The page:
Thursday, November 25, 2010

" deliver the passengers fattened and lethargic."

Food, as has been discussed in posts throughout the week, has always held a privileged place on an ocean liner. Just as Commodore Robert G. Thelwell discussed his weight problem, it should be no surprise that passengers faced that very same "Battle of the Bulge." The following comes from Mrs. Velma Krauch, who traveled aboard the Queen Mary on her final crossing from Southampton to Long Beach in the latter part of 1967:

Along about now Hannah and I were beginning to feel the sins and corruption of a cruise diet. While dressing for dinner one night I walked into her cabin fumbling with the zipper on my skirt, gasping, "Good Lord, look at this. What will I wear for dinner if the waistband on my one and only long skirt gets any tighter?"

Before she could answer, Bill popped in with his perennial cheer, and offered, "There's not a thing wrong with the waistband...why don't you try doing something about the f-a-t underneath it?"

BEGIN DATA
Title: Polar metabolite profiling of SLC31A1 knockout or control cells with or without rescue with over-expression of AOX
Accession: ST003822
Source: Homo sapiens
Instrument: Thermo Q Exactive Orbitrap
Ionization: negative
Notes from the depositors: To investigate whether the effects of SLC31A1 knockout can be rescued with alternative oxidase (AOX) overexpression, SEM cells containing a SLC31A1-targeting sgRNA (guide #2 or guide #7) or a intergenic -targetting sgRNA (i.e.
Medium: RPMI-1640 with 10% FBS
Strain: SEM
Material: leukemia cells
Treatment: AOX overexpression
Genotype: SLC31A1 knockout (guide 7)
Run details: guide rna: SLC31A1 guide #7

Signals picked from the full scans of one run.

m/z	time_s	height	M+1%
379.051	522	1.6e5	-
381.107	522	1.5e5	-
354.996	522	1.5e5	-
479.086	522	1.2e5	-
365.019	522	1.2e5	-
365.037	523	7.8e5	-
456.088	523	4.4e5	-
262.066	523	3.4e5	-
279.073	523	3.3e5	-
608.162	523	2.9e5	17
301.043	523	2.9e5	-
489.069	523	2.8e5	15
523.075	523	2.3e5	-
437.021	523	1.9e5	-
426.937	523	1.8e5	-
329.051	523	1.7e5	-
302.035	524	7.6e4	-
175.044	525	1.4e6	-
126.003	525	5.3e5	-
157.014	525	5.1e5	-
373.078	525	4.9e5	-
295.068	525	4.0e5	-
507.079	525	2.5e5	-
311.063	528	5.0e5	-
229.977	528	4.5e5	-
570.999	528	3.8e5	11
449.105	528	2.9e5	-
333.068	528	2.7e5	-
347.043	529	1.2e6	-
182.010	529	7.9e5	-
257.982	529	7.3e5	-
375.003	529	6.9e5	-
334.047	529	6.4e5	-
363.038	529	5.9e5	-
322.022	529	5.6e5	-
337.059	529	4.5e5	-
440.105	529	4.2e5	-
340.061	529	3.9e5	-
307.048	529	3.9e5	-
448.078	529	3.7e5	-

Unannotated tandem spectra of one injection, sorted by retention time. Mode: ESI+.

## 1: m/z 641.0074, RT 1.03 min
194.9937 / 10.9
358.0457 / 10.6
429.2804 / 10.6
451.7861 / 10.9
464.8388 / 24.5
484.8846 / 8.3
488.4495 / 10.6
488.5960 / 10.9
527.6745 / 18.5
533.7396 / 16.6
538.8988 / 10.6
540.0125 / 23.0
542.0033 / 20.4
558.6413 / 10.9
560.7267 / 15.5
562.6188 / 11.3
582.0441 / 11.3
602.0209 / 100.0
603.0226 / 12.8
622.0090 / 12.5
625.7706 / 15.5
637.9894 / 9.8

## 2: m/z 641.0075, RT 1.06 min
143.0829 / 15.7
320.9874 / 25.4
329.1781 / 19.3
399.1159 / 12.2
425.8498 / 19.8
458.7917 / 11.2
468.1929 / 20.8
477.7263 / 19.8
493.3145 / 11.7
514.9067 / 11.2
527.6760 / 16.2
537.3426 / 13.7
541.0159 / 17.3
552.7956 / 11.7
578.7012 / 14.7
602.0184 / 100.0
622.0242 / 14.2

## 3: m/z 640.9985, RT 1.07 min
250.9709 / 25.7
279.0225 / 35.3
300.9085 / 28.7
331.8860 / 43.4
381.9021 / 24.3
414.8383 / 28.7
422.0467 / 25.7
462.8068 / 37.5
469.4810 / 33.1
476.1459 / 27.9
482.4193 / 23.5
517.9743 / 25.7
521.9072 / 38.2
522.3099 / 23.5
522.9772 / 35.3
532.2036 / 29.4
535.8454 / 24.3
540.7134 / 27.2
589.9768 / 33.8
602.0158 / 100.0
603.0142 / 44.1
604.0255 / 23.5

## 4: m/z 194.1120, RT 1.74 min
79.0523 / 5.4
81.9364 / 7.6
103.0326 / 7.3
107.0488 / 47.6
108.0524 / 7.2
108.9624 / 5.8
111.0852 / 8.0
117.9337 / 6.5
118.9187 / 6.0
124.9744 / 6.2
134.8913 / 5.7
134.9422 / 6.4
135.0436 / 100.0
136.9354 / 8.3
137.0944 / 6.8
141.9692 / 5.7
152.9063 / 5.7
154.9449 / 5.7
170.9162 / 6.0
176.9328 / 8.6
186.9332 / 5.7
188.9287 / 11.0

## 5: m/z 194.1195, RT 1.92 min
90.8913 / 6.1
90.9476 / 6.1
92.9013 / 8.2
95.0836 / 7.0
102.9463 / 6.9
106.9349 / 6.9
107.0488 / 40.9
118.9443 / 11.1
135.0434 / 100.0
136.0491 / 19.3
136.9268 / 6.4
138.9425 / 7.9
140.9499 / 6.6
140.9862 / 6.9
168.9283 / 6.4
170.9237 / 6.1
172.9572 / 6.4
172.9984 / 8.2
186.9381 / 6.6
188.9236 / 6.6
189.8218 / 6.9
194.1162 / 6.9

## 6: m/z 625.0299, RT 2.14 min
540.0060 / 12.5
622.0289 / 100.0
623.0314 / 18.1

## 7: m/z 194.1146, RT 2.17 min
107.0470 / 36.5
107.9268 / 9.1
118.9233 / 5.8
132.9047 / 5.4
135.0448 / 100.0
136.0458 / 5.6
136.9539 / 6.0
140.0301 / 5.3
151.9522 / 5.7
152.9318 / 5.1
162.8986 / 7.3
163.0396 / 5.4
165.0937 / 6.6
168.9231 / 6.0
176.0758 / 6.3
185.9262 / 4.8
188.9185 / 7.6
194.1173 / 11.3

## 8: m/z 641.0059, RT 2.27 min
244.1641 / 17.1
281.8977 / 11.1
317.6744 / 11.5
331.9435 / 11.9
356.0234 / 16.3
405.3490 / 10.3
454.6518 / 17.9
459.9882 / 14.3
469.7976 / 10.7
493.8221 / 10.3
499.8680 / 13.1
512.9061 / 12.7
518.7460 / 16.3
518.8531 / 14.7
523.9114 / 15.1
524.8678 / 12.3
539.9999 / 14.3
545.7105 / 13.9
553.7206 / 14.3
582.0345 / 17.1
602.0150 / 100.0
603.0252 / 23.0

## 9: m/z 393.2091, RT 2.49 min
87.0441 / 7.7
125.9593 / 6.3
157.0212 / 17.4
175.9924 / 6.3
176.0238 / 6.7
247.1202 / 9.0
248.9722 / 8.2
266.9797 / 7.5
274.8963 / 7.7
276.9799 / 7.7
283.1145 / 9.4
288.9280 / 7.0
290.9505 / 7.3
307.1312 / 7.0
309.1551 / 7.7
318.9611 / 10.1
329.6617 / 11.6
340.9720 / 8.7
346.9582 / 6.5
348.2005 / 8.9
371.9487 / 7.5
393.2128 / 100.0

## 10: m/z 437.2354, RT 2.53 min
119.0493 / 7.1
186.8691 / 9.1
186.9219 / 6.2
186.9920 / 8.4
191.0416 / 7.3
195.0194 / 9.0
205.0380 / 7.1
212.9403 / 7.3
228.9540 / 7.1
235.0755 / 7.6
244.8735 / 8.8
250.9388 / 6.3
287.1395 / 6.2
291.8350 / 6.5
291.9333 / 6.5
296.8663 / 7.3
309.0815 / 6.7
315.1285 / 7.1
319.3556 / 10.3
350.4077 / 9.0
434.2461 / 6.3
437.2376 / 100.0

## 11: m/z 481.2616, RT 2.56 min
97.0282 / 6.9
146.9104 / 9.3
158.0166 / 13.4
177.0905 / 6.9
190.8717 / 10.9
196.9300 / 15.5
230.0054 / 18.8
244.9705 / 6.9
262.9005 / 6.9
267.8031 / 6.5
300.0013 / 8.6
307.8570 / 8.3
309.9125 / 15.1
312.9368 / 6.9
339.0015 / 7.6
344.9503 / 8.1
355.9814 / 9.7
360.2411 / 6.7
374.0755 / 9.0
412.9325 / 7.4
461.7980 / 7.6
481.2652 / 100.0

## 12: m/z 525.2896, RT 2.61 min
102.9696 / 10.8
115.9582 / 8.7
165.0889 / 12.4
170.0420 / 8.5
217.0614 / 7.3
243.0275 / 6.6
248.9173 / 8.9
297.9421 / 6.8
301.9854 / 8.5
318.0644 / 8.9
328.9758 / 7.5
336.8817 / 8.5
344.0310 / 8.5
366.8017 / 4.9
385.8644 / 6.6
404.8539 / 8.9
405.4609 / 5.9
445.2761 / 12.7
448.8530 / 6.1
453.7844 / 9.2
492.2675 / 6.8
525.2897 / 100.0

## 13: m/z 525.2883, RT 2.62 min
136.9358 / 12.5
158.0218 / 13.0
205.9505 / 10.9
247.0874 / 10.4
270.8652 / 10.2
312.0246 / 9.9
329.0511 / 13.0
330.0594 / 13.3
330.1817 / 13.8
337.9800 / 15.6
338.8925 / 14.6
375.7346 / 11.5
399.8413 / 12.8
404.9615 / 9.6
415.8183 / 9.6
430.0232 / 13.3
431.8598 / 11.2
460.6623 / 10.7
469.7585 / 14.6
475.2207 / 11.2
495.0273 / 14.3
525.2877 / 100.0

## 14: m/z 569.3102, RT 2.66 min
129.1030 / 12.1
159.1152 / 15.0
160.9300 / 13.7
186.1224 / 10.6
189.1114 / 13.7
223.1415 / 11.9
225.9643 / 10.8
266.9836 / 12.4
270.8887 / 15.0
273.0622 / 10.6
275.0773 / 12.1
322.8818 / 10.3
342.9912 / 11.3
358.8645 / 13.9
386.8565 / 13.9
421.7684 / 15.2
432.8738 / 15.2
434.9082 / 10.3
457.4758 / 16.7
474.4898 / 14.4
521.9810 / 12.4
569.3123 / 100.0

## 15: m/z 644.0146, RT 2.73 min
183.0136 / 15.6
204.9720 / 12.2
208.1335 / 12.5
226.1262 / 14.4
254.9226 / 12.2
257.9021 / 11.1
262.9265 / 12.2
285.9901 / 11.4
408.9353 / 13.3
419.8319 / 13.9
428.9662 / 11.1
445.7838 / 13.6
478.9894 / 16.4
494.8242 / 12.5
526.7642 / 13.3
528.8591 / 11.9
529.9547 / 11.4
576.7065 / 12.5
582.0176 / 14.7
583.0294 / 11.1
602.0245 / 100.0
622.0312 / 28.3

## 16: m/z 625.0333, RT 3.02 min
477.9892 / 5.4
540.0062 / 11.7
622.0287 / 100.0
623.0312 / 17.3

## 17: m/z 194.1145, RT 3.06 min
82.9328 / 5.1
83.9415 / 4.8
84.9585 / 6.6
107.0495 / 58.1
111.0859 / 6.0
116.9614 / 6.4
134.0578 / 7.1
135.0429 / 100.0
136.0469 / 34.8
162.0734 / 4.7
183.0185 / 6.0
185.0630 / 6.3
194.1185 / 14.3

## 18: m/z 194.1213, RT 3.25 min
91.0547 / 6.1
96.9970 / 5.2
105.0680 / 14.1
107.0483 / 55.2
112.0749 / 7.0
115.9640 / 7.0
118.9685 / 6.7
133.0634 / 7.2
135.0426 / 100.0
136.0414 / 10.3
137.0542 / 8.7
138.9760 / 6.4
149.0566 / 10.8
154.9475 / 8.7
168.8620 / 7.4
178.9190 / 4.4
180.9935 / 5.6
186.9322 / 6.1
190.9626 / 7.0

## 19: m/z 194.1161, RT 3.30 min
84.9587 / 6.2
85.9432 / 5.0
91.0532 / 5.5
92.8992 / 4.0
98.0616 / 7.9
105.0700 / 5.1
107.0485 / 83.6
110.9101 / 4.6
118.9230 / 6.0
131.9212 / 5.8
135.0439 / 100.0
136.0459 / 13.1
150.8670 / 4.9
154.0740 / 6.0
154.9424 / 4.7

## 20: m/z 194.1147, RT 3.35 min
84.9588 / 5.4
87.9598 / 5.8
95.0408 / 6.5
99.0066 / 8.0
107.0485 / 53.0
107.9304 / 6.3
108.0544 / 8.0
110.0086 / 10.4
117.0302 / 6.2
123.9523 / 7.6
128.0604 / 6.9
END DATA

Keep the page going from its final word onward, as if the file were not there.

He did have a point, miserable as it was.

Of course the lazy days laying in the sun, leisurely swimming in the pool, and sitting around the Smoke Room before dinner with drinks and appetizers, did little to stem the flow of obesity. Whenever I attempted a good brisk, athletic walk around the deck, my inborn magnetic compass automatically pulled in the direction of a steward serving either boullion and crackers or tea and pastries. Cunard, I know, had to fulfill her side of the contract with Long Beach, but I have a sneaking suspicion that somewhere in the fine print was a line that read, "and to deliver the passengers fattened and lethargic."

I imagine that many of Mrs. Krauch's fellow travelers would have heartily agreed with her.

References: Velma Krauch, Three Stacks and You're Out: A light hearted account of the Last Voyage of the R.M.S. Queen Mary around Cape Horn (Los Angeles: VanLee Enterprise, 1971), 90-94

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